Deer War

To save your beautiful garden from this treachery, you’ll need to wage war on these four-legged beauties. You need to tell them the “buck” stops here. We have a very high local deer population in this wonderful region, and they can easily devastate weeks of hard work and in a few short hours munch their way through all the money you invested in plants. Here are some tips for cultivating a garden that the deer will not want to eat.

Plant what they don’t like

Consider planting deer-resistant plants. Spring is the perfect time to get started. Plant them amongst the other plants you love to help deter the deer. The plants listed below (taken from the Plantskyyd website) can provide you with some ideas. Although not all are native to the Muskoka area, many will do well here.

Generally speaking, plants that have fuzzy leaves, intense fragrance, bitter taste or thorny texture will be less attractive to deer. Most ornamental grasses are also not palatable to deer as they “tickle” their tongue.

Trees
Maples, Honey Locust, Hawthorne, Oak, Birch, Ash, Douglas Fir, Bristlecone Pine, Colorado Blue Spruce, Austrian Pine, Mugo Pine, Canada Hemlock, Engelman Spruce

Shrubs
Barberry, Juniper, Lilac, Rugosa Rose, Mugo Pine, Potentilla, Rubber Rabbitbrush, Spirea, Red Osier Dogwood, Mock Orange, Fragrant Sumac, Common Buckthorn, Buffalo berry, Bridalwreath, Viburnum, Chokecherry, Currant, Elderberry, Gooseberry, Caragana

Vines, Bittersweet, Baltic Ivy, Clematis, Honeysuckle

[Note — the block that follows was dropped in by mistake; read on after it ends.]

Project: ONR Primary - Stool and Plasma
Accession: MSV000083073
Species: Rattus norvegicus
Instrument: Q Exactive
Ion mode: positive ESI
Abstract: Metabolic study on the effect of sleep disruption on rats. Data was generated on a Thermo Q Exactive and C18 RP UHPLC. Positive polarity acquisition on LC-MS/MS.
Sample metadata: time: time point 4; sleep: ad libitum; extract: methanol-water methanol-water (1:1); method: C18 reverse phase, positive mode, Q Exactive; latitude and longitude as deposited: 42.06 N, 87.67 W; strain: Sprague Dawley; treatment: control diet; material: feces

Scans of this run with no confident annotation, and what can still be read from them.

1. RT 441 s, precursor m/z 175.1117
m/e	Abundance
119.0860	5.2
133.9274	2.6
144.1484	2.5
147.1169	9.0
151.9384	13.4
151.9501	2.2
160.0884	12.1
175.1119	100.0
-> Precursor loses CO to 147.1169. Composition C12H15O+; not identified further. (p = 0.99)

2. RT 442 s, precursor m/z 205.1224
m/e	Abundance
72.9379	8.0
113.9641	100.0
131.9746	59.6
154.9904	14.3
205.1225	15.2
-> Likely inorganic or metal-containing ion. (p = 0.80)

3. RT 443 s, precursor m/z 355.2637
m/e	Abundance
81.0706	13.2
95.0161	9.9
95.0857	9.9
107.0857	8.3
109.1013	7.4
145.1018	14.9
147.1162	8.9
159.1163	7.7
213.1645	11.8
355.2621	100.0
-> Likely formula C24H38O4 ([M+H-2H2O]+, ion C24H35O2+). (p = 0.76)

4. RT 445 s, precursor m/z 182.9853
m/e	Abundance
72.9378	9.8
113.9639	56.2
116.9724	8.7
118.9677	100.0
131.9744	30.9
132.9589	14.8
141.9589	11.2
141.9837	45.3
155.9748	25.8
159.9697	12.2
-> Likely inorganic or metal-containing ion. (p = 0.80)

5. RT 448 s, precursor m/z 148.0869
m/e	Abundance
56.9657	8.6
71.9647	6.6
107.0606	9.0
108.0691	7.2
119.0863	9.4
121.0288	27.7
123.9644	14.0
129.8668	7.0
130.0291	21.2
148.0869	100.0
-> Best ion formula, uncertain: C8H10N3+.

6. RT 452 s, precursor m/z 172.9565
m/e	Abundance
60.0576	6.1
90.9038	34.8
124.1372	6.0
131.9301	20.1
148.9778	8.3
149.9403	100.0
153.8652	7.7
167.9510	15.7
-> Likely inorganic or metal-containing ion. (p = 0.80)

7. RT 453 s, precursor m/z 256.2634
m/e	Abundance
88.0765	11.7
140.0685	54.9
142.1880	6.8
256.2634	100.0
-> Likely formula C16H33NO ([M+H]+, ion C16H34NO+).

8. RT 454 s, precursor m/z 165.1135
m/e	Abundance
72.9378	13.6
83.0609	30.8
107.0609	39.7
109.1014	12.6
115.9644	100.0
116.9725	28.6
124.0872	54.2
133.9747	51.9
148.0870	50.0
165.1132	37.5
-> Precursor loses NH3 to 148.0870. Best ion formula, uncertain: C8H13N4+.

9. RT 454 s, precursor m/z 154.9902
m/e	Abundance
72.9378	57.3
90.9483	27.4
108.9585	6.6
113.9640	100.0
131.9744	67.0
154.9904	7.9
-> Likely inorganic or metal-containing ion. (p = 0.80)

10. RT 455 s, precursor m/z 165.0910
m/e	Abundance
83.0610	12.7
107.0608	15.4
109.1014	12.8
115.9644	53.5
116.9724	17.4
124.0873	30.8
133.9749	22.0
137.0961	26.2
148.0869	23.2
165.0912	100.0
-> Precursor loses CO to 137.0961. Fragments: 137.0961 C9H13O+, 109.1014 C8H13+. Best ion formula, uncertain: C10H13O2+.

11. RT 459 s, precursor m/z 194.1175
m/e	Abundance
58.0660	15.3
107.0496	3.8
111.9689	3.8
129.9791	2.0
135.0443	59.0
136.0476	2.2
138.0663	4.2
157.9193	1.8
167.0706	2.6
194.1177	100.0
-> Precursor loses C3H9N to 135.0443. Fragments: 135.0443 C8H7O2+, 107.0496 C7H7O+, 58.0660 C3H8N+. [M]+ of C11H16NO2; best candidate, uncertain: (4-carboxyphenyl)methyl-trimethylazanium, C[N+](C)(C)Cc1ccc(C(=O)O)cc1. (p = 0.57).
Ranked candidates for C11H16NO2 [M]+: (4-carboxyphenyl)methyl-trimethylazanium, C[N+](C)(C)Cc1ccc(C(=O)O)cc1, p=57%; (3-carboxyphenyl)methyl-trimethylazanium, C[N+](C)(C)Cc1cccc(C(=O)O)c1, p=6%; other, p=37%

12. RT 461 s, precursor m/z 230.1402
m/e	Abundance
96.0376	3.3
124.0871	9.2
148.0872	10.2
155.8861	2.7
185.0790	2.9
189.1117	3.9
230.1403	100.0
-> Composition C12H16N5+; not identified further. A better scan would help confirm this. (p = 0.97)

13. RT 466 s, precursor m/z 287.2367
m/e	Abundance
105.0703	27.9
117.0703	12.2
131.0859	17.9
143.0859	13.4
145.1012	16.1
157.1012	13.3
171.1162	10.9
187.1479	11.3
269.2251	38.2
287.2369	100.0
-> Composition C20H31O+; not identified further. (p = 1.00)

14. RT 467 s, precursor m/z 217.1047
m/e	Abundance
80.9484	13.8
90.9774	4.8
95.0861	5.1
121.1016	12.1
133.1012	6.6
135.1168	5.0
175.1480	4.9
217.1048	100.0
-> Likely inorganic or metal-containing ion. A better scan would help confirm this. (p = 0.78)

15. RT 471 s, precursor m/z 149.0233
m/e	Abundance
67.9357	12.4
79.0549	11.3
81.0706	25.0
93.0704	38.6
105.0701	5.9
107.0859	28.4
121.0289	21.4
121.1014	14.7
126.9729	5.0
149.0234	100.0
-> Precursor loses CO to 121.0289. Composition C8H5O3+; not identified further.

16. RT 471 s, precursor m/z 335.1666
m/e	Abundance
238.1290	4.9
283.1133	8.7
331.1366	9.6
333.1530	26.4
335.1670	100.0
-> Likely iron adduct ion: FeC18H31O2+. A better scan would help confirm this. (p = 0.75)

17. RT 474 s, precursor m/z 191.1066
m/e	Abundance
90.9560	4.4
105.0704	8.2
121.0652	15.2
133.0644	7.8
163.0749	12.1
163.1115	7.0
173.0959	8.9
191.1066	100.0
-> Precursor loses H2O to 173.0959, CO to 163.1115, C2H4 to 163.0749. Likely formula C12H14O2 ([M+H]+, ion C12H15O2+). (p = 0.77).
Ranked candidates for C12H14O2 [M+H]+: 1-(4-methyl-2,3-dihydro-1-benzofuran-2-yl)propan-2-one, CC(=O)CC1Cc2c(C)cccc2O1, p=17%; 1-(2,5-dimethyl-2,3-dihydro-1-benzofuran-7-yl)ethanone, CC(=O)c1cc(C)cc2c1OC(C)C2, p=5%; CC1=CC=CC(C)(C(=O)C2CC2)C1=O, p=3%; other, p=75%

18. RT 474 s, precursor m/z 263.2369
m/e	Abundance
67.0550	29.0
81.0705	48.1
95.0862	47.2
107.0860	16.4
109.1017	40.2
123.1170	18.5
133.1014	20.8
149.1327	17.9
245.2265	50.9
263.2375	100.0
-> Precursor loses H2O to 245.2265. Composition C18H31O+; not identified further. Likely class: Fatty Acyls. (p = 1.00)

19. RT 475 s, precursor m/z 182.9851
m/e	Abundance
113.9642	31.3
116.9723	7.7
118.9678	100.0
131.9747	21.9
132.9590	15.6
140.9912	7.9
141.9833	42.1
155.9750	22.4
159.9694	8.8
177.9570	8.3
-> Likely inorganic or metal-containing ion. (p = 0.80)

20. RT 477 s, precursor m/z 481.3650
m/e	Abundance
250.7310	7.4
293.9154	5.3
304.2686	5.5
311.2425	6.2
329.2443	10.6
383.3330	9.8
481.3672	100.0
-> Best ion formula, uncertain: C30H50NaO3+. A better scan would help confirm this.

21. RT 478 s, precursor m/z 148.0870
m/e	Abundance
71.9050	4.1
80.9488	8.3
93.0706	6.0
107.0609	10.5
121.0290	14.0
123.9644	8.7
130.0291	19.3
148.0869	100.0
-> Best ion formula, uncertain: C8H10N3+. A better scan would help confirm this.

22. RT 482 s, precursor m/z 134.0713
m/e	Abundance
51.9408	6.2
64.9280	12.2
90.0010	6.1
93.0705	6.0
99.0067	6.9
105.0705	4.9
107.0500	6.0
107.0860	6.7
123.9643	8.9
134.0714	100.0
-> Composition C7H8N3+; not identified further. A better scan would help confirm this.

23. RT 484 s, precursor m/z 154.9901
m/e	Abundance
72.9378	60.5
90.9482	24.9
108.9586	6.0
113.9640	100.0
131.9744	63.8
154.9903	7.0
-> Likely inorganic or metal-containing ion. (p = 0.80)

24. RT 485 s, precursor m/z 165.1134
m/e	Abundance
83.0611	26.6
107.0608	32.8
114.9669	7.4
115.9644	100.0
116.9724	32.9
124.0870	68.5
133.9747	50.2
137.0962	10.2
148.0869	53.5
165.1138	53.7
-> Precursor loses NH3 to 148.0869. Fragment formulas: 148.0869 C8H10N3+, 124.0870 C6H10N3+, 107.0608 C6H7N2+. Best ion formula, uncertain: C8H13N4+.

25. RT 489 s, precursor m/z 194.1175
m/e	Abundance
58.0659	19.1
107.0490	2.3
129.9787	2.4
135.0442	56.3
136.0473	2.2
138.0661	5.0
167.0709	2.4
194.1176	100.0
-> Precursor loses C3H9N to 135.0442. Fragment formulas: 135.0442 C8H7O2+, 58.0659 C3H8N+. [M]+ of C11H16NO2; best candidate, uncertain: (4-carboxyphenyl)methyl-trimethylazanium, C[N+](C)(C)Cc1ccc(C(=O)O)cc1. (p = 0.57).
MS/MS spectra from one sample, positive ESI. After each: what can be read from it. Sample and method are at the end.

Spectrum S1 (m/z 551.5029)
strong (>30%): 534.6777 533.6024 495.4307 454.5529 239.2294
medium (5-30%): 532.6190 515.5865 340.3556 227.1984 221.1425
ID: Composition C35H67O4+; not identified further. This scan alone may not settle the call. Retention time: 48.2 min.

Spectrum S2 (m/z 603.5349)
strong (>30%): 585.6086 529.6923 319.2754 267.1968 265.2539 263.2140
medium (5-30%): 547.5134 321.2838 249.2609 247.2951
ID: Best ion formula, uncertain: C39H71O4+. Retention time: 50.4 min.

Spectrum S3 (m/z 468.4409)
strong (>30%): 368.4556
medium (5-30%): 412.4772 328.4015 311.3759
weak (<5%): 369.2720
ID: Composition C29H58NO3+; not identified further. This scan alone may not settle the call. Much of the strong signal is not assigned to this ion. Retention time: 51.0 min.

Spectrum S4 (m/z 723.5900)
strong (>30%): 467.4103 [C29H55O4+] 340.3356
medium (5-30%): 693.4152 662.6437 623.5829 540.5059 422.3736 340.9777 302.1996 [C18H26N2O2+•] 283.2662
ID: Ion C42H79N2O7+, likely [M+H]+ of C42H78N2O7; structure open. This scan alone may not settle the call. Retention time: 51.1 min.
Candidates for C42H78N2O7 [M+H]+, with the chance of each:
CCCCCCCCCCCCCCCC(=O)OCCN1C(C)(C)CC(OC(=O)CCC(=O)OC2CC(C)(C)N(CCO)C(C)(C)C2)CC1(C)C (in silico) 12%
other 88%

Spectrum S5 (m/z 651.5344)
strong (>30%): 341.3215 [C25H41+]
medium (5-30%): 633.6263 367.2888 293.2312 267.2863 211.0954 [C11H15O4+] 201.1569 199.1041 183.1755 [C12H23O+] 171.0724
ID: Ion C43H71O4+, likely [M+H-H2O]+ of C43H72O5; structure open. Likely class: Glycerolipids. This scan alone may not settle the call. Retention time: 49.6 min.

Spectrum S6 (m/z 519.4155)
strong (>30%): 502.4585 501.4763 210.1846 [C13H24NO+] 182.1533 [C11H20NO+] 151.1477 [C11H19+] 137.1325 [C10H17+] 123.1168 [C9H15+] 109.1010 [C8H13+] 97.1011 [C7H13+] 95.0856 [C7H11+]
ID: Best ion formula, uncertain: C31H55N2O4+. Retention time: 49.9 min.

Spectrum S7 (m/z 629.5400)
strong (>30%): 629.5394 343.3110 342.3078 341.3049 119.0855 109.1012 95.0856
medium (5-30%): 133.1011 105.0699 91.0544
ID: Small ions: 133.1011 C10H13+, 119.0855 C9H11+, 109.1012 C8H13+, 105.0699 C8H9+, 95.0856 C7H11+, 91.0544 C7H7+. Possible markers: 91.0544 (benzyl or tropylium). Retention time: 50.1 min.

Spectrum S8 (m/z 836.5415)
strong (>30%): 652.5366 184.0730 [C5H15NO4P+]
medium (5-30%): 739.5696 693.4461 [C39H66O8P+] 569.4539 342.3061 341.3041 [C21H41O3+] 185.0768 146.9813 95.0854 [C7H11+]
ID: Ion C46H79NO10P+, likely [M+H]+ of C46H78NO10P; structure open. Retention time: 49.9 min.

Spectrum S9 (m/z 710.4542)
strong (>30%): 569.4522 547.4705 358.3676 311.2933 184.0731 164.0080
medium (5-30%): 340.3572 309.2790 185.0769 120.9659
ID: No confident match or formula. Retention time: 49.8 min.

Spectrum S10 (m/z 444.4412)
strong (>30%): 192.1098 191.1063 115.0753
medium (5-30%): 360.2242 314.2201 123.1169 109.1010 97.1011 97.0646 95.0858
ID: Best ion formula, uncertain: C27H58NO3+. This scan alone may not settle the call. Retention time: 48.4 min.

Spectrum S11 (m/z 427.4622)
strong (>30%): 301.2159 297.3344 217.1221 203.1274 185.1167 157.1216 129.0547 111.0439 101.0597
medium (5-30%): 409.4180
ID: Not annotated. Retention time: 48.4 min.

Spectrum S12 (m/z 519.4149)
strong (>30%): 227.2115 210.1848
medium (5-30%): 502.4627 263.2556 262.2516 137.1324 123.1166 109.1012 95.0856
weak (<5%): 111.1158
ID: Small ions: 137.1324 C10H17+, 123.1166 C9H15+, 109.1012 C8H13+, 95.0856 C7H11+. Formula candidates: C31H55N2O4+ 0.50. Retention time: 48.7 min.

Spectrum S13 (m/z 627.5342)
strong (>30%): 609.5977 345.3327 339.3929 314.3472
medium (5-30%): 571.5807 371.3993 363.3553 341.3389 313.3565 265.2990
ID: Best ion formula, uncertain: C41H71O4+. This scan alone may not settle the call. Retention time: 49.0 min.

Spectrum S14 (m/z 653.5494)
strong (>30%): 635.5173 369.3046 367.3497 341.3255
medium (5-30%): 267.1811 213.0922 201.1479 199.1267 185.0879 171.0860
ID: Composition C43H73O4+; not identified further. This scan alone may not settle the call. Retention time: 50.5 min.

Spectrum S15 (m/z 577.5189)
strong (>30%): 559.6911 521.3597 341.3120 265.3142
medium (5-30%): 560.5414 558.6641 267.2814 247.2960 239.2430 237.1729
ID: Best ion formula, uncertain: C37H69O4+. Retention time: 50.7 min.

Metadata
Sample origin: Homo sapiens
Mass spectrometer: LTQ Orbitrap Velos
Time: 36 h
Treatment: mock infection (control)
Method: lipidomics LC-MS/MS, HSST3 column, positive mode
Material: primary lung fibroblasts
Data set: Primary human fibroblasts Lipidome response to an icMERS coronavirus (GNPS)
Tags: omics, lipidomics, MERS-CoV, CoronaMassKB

Perennials
Ornamental Grasses, Columbine, Astilbe, Tickseed, Bee Balm, Black-eyed Susan, Bleeding Heart, Campanula, Catmint, Purple Coneflower, Gaillardia, Gayfeather, Bluestem Joe-Pye-Weed, Cranesbill Geranium, Foxglove, Dianthus, Hellebore, Bugbane, Sunflower, Candytuft, Iris, Japanese Anemone, Lavender, Lupine, Monkshood, Pearly Everlasting, Penstemon, Peony, Poppy, Lungwort, Daffodil, Goldenrod, Speedwell, Yucca, Yarrow, Salvia, Russian Sage, Sedum, Shasta Daisy

Ground Covers
Carpet Bugle, Lily of the Valley, Periwinkle, Pachysandra, Lamb’s Ears, Lamium, “Silver Brocade”, Artemisia, Snow in Summer, Thyme, Dead Nettle.

Deer love to eat the plants around your cottage. A homemade solution.

Homemade Repellant Spray.

Here is a home remedy found on-line:

  • 3 large eggs, shells included
  • 1 large clove of garlic
  • 2 cups of fresh green onion tops
  • 2 cups of water

Put everything into a blender and liquefy for 2 minutes. Add this mixture to a pail containing 2 quarts of warm water and melted deodorant soap such as “Dial”. Stir together, then add 2 tablespoons of chili powder or cayenne pepper and mix well. Splash, spray, drip or paint the mixture on the plants. Be sure to get egg shells on the leaves. When used every two weeks it is effective year-round. Save some of each batch to “ripen” the next batch. If making up this stinky remedy is not appealing, commercially-prepared repellants such as “Plantskydd” also work well.

Many experts recommend rotating your repellents and combining them with other tools or scare tactics such as a surprise burst of water, a loud noise or even a good old fashioned scarecrow.

Plan early so that in the summer, you can enjoy your Muskoka cottage gardens green and lush!

Thinking of Selling your Muskoka Cottage? Contact Sharon.